08 18 2015.

hiking report: skógar to Þórsmörk on the fimmvörðuháls pass


Hiking the Fimmvörðuháls Pass in Iceland was one of the greatest experiences and hikes of my adult life. Even after hiking my way through some of Maine and New Hampshire’s beautiful mountains, no hike has succeeded in humbling me quite like this one.

We had planned this hike well before arriving in Iceland. We knew that we wanted a large hike that both challenged us and gave us a scenic tour of Southern Iceland. For those who have researched Iceland or have been to the beautiful island already know that traveling around in a car can be tricky (unless you opted for a 4-wheel drive vehicle). Getting to Skógar from Reykjavík isn’t a problem in a small car, but the drive to/from Þórsmörk involves several river crossings.

We decided early on to save our miles on our car (we purchased 800km for the week) so that we could drive around the Golden Circle and plan a second, smaller hike – so we utilized the bus system for our travel to and from the hike.

This meant that our hike had to fit within a 10 hour time frame. (The time between our bus drop off in Skógar and the final bus from Þórsmörk to Reykjavík.) This was risky, but we felt up to the challenge.

The Sterna tour guide was absolutely hilarious. He pointed out a geothermal plant while on the trip and his description of it was, “And to your left we have a cloud factory where clouds are bred until they reach maturity and then they’re released into the wild.” Those in the front of the bus kept straight faces and didn’t seem to find any humor in what he was saying but the four of us in the back were losing it!

The bus made one notable pitstop along the way – at Seljalandsfoss. We were allowed out of the bus for 10-15 minutes to take some photos, use the restroom, and just stretch our legs. I decided to go up to the falls and walk around it, since there was a path that allowed visitors to go behind it.




Seljalandsfoss was beautiful. The spray went everywhere so I got a bit wet while walking around it, but it was well worth being able to see a waterfall from every angle! (Bring a raincoat to wear if you’d like to stay dry.)

A few minutes down the road was our final bus destination: Skógar – home of the famous Skógafoss. Seeing the time and realizing that we were more than 45 minutes behind schedule, we allowed ourselves a few minutes to stare in wonder at the beautiful falls before moving along and beginning our hike. Luckily, the hike actually begins at the base of the falls: with an opening act of over 350 stairs. The stairs were actually the hardest part of the hike!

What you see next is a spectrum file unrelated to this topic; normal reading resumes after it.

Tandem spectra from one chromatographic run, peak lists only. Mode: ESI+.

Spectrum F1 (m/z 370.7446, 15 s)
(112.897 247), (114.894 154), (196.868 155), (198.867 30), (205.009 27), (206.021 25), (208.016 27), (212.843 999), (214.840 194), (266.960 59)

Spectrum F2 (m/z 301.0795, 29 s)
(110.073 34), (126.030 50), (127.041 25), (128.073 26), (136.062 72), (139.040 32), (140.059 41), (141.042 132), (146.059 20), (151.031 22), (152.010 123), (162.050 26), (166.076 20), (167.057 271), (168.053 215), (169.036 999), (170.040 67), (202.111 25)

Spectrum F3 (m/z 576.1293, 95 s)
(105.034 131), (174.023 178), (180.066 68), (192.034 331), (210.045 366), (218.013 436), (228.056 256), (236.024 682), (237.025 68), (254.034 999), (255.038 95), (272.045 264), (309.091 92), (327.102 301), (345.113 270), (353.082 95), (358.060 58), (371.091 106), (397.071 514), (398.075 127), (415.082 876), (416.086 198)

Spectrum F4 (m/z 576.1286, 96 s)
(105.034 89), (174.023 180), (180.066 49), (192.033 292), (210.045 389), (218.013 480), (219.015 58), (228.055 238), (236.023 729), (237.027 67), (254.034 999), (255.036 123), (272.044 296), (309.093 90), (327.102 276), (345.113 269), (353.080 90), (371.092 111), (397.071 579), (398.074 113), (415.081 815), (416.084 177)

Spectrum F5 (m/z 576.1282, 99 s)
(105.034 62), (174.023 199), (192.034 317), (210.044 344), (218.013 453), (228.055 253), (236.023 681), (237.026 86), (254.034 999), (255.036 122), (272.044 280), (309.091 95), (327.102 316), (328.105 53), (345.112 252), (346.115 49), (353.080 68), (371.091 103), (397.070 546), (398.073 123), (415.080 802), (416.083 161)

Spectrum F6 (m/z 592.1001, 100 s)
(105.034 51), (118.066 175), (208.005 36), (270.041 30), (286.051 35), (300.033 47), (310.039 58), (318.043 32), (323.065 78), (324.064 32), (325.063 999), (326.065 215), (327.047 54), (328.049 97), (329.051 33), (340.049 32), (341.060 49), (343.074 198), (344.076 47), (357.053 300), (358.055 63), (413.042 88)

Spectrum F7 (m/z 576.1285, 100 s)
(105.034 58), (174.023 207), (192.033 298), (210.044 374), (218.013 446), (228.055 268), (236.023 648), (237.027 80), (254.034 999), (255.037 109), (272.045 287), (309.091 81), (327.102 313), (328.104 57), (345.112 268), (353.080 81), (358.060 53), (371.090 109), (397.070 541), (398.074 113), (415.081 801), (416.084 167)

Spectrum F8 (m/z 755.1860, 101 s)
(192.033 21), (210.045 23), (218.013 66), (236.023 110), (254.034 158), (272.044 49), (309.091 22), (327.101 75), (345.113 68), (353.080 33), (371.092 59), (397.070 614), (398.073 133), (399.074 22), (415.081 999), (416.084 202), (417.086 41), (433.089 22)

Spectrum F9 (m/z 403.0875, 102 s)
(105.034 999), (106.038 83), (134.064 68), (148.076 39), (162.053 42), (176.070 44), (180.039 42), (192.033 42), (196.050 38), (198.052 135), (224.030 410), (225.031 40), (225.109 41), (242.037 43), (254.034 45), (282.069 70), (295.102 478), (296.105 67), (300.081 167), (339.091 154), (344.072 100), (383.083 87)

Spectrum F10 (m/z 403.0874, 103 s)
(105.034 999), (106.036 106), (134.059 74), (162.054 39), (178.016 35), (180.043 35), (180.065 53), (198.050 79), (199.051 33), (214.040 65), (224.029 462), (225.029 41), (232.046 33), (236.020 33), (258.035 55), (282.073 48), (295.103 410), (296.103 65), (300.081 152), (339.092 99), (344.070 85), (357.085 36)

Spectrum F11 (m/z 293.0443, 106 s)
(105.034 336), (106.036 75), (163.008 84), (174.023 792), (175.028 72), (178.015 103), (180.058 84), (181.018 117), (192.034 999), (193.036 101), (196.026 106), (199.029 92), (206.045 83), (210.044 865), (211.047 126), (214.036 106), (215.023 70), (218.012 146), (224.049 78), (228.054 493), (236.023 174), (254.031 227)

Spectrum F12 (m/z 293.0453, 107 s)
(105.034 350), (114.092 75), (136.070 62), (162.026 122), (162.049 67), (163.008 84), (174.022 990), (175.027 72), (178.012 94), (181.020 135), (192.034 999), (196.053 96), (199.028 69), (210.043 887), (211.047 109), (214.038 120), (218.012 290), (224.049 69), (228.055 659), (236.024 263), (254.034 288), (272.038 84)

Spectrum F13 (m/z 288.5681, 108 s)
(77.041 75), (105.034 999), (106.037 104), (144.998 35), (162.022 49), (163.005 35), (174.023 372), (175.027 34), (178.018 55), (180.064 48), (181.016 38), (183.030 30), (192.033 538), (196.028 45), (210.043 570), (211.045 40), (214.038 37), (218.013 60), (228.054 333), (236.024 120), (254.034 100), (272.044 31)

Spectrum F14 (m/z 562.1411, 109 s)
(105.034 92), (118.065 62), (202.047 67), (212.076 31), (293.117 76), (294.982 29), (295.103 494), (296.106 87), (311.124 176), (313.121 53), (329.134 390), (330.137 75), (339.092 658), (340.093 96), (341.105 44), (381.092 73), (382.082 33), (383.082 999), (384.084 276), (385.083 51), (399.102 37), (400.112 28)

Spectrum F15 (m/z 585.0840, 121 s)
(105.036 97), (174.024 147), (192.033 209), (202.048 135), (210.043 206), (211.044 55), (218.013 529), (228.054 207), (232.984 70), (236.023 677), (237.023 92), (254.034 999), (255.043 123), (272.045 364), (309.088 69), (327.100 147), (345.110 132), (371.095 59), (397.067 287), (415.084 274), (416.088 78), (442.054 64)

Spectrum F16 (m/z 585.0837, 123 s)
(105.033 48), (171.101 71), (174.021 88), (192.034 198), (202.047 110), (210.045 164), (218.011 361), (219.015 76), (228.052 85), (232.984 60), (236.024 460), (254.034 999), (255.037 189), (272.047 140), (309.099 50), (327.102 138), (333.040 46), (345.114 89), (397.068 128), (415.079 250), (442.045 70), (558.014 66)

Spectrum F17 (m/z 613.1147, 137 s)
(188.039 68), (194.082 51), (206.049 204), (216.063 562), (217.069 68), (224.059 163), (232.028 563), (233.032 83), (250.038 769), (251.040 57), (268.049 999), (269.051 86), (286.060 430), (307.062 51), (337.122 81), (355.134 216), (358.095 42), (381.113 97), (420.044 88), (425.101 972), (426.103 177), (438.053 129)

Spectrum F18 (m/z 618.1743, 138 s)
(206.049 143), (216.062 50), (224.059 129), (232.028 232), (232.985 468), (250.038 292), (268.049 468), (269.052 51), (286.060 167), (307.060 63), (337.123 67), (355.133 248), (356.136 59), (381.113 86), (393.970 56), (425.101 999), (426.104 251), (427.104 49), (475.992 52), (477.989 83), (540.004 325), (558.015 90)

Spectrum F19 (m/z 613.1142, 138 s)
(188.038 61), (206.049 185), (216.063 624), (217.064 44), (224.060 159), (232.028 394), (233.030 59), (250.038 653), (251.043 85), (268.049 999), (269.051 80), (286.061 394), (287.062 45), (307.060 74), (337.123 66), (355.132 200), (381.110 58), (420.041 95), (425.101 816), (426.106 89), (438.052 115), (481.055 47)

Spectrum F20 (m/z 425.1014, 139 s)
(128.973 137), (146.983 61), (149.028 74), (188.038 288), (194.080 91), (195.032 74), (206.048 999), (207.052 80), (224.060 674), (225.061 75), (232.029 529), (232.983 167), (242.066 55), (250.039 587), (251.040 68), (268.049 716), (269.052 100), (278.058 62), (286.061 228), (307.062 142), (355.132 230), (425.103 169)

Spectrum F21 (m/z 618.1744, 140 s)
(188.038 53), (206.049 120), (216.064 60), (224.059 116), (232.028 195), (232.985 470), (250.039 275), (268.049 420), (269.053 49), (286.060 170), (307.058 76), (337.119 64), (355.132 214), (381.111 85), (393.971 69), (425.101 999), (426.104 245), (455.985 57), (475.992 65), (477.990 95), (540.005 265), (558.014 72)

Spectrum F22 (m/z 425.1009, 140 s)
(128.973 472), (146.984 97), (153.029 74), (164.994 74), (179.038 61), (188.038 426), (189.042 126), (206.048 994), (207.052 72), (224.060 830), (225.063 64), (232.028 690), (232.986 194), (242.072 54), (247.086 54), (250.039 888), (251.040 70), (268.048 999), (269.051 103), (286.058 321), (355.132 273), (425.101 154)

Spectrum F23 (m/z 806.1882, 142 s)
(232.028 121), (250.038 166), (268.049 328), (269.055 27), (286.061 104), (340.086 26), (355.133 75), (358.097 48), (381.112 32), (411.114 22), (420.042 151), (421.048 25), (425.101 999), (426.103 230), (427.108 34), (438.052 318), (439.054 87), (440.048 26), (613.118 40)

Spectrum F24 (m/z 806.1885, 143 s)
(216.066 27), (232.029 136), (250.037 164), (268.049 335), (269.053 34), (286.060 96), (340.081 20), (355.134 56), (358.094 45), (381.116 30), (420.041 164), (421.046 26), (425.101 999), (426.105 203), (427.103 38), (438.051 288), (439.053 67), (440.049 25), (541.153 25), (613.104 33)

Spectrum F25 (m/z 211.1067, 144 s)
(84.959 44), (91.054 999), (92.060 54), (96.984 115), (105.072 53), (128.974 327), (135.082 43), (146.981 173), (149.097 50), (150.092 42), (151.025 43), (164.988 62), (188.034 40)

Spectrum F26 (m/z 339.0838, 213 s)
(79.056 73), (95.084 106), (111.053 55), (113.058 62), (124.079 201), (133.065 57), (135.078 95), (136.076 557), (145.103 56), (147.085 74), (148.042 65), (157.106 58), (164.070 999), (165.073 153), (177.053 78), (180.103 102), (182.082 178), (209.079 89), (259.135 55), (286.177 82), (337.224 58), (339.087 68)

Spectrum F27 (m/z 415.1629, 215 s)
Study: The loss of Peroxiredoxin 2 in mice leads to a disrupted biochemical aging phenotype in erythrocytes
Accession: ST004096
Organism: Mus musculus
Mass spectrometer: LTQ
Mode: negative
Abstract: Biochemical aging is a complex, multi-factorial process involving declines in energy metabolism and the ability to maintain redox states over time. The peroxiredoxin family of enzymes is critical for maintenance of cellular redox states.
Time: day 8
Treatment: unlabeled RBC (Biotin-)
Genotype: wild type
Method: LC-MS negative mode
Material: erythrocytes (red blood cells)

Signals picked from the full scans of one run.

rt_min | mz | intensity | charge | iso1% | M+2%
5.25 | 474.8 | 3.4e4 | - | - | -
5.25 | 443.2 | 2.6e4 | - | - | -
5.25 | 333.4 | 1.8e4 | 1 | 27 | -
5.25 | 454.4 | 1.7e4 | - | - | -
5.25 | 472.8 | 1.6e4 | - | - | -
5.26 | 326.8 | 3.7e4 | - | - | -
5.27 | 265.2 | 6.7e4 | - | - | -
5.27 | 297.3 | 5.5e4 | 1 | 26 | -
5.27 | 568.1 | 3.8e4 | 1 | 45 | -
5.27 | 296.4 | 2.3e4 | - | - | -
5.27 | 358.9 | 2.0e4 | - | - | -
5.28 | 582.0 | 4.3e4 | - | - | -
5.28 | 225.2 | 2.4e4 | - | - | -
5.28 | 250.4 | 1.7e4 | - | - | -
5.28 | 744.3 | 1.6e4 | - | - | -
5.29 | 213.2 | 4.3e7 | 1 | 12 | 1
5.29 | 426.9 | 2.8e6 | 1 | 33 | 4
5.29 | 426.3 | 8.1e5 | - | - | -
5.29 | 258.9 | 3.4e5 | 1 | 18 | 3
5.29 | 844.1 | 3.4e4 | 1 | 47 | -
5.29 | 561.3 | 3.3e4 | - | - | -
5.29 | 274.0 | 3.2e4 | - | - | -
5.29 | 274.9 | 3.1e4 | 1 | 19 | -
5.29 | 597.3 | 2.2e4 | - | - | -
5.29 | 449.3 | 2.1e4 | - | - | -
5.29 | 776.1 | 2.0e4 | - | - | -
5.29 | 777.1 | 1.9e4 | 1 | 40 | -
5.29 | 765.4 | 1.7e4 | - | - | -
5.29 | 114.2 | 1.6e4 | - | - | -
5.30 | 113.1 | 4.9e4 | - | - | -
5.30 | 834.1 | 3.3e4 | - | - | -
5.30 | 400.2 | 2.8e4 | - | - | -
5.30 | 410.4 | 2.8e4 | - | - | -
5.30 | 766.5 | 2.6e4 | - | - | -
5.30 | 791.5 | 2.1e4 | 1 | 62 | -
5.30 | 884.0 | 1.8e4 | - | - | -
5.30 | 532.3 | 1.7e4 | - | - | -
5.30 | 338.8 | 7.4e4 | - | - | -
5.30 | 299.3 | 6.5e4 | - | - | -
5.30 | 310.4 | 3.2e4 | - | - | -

We paused at the top of the stairs to strip some layers after the ambitious warmup and then continued on our way, walking along the Skógá river (that feeds into Skógafoss). Almost immediately, we were rewarded with more waterfalls.




It felt like we’d stumble upon a new waterfall every time we turned a corner. Iceland is very generous with its scenery. Oh, you like waterfalls? Have another! One after another after another. All the while, we were ascending quite gradually. Our surroundings were so beautiful, it was actually hard to realize that we were gaining in elevation until we’d look behind us and see where we came from.


There were a few tricky areas – areas where we were walking along a ledge overlooking the water. I loved it but others may not. I believe there were alternate routes that bypassed the ledges – but we found that high risk led to high reward as far as the views went. The front row seats that we got for the waterfalls were second to none!



We were using two GPS devices to help track our progress along the trail. We maintained a steady pace and were knocking off kilometers fairly quickly at the beginning. We did end up stopping in a few areas to take photos for a while, which set us back a bit – but we always had our eyes on the clock to make sure that we’d make that final bus home. We also guessed, from reading about the trail, that the part of the hike closer to Skógar would be the area where we could gain most of our ground. We knew that we’d slow down significantly once we reached the pass as well as during our descent and our crossing of the Cat’s Spine (Kattarhryggir).



A big change in scenery occurred when we reached a bridge to cross the river. The trail became slightly more gradual as we got closer to the glaciers and we realized quite suddenly that the path that we had been following was now a dirt road. Looking at a map just across the bridge, we could see that we were about 1/3 of the way done. We could also see (the dotted line) that the “dirt road” actually was a road! Many hikers like to be dropped off at the hut, roughly half way, and hike from there to Skógar or Þórsmörk. That’s a perfect solution for hikers who can only afford a day but are unable to complete the full 25km.